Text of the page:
Changhun Hahn


tvN, Marketer

Yeonhui-dong, Seodaemun-gu, Seoul

A sharp turn into an alley of a congested street of Yeonhui-dong leads to a surprisingly quiet town and amongst the common, ordinary front doors, one opens to a unique little world, occupied with lively music and countless fascinations. On a sunny Sunday afternoon, we took a peek into Changhun Hahn’s discrete zitadelle(‘citadel,’ meaning ‘fortress’ in German) entirely devoted to the distinct taste and daily life of the owner.



Yoojin Jung

We were told this is your first time living on your own in 34 years.

There wasn't a particular reason for me to call for an independence but I ran into a place that caught my eye while I was taking a slow walk around Yeonhui-dong by chance. And I immediately packed my stuff and moved in.(laugh) It was something like a pure attraction to the isolated feeling. I loved how quiet it was despite the fact that it was a branch of a busy street and how the people I’d run into would be mostly neighbors and not the tourists you’d face in other popular allies in the area. Well, the best part is that it’s only 5 minutes away by car from work.


What is your current job?

I work at the marketing team of a broadcasting studio ‘tvN.’ My role is to sugarcoat programs the producers make and ‘sell’ them to the viewers. Currently I’m engaged with a program called <Around the World in 80 Days>, produced by Youngseok Na (a renown producer in entertainment). In the beginning I was employed at Mnet and ran for four years ‘M PUB,’ which was one of the benefit services the company offered to viewers and customers. It declined to run an alcohol-only culture and instead focused on becoming a cultural space mixed with music and trend, and as a person crazy for music, it was personally a very intimate job to work on. I was also in charge of casting bands or djs, and sometimes I’d ask Professor Wonyoung Jeong (one of Korea’s famous musician) or music scriptwriter Suntak Bae to dj, which were extraordinary moments I recall from the job.


Come to think of it, you do have an excessive amount of albums, especially LPs.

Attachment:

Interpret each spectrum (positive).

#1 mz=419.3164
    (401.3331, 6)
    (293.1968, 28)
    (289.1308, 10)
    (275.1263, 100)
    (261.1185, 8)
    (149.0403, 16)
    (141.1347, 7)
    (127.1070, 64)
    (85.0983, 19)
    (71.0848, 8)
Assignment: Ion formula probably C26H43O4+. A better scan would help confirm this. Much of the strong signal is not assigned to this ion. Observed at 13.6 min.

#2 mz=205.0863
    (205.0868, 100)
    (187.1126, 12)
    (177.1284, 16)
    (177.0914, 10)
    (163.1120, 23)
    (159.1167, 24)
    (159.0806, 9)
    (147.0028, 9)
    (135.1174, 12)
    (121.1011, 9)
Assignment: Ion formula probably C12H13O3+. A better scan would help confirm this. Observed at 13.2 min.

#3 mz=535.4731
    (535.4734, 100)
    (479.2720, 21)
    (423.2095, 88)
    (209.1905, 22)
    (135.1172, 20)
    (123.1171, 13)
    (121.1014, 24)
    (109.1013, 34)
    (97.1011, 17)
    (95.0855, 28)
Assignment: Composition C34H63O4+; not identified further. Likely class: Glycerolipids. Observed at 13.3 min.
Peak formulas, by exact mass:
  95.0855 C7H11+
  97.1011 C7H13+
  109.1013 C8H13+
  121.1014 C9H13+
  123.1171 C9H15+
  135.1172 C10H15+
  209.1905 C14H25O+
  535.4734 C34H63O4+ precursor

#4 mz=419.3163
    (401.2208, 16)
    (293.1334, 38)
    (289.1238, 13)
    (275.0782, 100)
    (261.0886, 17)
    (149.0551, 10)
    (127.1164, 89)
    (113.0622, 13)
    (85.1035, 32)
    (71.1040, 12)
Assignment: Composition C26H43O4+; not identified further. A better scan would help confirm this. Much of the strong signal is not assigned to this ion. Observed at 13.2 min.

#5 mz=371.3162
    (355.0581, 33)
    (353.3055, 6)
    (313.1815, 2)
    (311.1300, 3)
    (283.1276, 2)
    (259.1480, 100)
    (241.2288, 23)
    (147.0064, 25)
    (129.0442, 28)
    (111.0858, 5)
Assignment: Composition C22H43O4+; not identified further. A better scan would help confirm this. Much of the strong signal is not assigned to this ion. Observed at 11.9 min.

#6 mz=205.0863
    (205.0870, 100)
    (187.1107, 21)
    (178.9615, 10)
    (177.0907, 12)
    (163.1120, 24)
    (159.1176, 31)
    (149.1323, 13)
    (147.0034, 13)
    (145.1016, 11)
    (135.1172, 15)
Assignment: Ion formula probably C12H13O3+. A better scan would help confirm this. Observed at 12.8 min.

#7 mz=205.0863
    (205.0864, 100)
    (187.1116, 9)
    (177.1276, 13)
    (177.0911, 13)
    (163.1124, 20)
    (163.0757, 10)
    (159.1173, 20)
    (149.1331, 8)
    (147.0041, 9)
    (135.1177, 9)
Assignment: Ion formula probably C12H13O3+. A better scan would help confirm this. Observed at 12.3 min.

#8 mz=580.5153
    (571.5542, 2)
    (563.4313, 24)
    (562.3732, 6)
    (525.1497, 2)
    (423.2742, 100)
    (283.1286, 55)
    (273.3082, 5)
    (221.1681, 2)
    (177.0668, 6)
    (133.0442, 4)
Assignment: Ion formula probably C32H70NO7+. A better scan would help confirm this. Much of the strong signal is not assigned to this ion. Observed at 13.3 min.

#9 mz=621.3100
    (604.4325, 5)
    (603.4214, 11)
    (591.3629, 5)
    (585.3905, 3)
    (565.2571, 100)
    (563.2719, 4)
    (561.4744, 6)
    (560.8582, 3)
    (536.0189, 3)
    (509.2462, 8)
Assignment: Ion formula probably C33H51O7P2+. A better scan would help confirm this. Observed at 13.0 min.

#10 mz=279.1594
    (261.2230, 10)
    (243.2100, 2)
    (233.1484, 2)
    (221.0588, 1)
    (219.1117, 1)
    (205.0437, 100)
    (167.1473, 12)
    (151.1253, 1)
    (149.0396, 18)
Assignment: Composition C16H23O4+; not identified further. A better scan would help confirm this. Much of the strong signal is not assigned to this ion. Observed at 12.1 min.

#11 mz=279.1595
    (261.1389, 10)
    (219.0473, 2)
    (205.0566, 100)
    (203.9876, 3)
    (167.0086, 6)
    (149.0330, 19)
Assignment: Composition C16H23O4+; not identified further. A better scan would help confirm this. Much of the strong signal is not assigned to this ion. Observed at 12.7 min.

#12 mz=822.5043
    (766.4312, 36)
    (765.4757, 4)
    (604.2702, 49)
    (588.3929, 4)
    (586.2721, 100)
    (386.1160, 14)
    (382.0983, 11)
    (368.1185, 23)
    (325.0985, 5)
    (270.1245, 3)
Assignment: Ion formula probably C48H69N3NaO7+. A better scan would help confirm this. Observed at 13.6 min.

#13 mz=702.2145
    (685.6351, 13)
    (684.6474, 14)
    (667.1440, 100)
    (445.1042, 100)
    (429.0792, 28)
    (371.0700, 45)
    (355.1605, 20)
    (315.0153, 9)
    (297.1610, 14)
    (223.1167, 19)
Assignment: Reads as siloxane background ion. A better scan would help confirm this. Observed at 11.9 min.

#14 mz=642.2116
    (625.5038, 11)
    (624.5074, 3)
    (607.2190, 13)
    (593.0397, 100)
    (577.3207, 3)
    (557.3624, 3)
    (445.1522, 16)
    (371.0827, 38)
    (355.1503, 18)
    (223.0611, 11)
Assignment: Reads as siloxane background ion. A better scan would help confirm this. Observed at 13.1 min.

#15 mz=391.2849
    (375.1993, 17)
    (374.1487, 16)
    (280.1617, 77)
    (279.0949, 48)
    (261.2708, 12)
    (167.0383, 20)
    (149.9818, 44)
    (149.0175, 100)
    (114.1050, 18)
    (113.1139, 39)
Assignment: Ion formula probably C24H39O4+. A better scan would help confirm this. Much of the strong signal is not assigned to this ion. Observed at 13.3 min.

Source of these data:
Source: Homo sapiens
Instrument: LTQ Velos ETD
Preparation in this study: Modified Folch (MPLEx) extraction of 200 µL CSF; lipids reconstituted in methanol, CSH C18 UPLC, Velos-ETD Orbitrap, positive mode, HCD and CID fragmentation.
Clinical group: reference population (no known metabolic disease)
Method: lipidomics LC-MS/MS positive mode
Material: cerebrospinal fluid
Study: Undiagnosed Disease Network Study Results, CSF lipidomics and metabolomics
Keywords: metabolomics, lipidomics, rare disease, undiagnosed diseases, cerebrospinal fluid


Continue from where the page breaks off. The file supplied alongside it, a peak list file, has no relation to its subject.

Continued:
Every time I’m away on a trip I’d buy several vinyl albums, although I didn’t own a turntable to start with. As I began to live on my own and dwell in my own space, I wanted to adorn the place with my favorite stuff. And while I was at it, it was a great excuse to purchase a vintage turntable from 1969 and start my vinyl collection seriously. Friends would warn me that once I start the collection I’d be spending money on vinyls over meals, which happened to be true—I brought home 50 vinyl albums from my last business trip.


How did it at first feel to have your own place? Roaming the atmosphere, it seems like you’ve got your own taste in interiors or objects.

The place you live before you go on living on your own is, you know, frankly your parent’s place. It has everyone’s own room but majority of the furnitures or products are ‘provided’ to you without your choice. But then as soon as I gained my own space in 34 years, I found a huge craving inside me to pack the whole place with everything that I like. It was more like keeping all of my favorite contents by my side as much as I wanted to rather than just decorating.


You started out with bedsheets and pillows and a handful of books and now you’ve got a whole load of stuff. Do you have any personal rules in selecting products?

I’d always think of myself as a person with clear taste and preference but as I filled my place, I began to realize that I wasn’t sure what I’m fond of apart from music. I think I’m in the middle of carving out my taste now. And I suppose by repeating the act of buying and getting rid of things, a defined taste should build up sooner or later. 


Do you have any other place in mind if you had to move?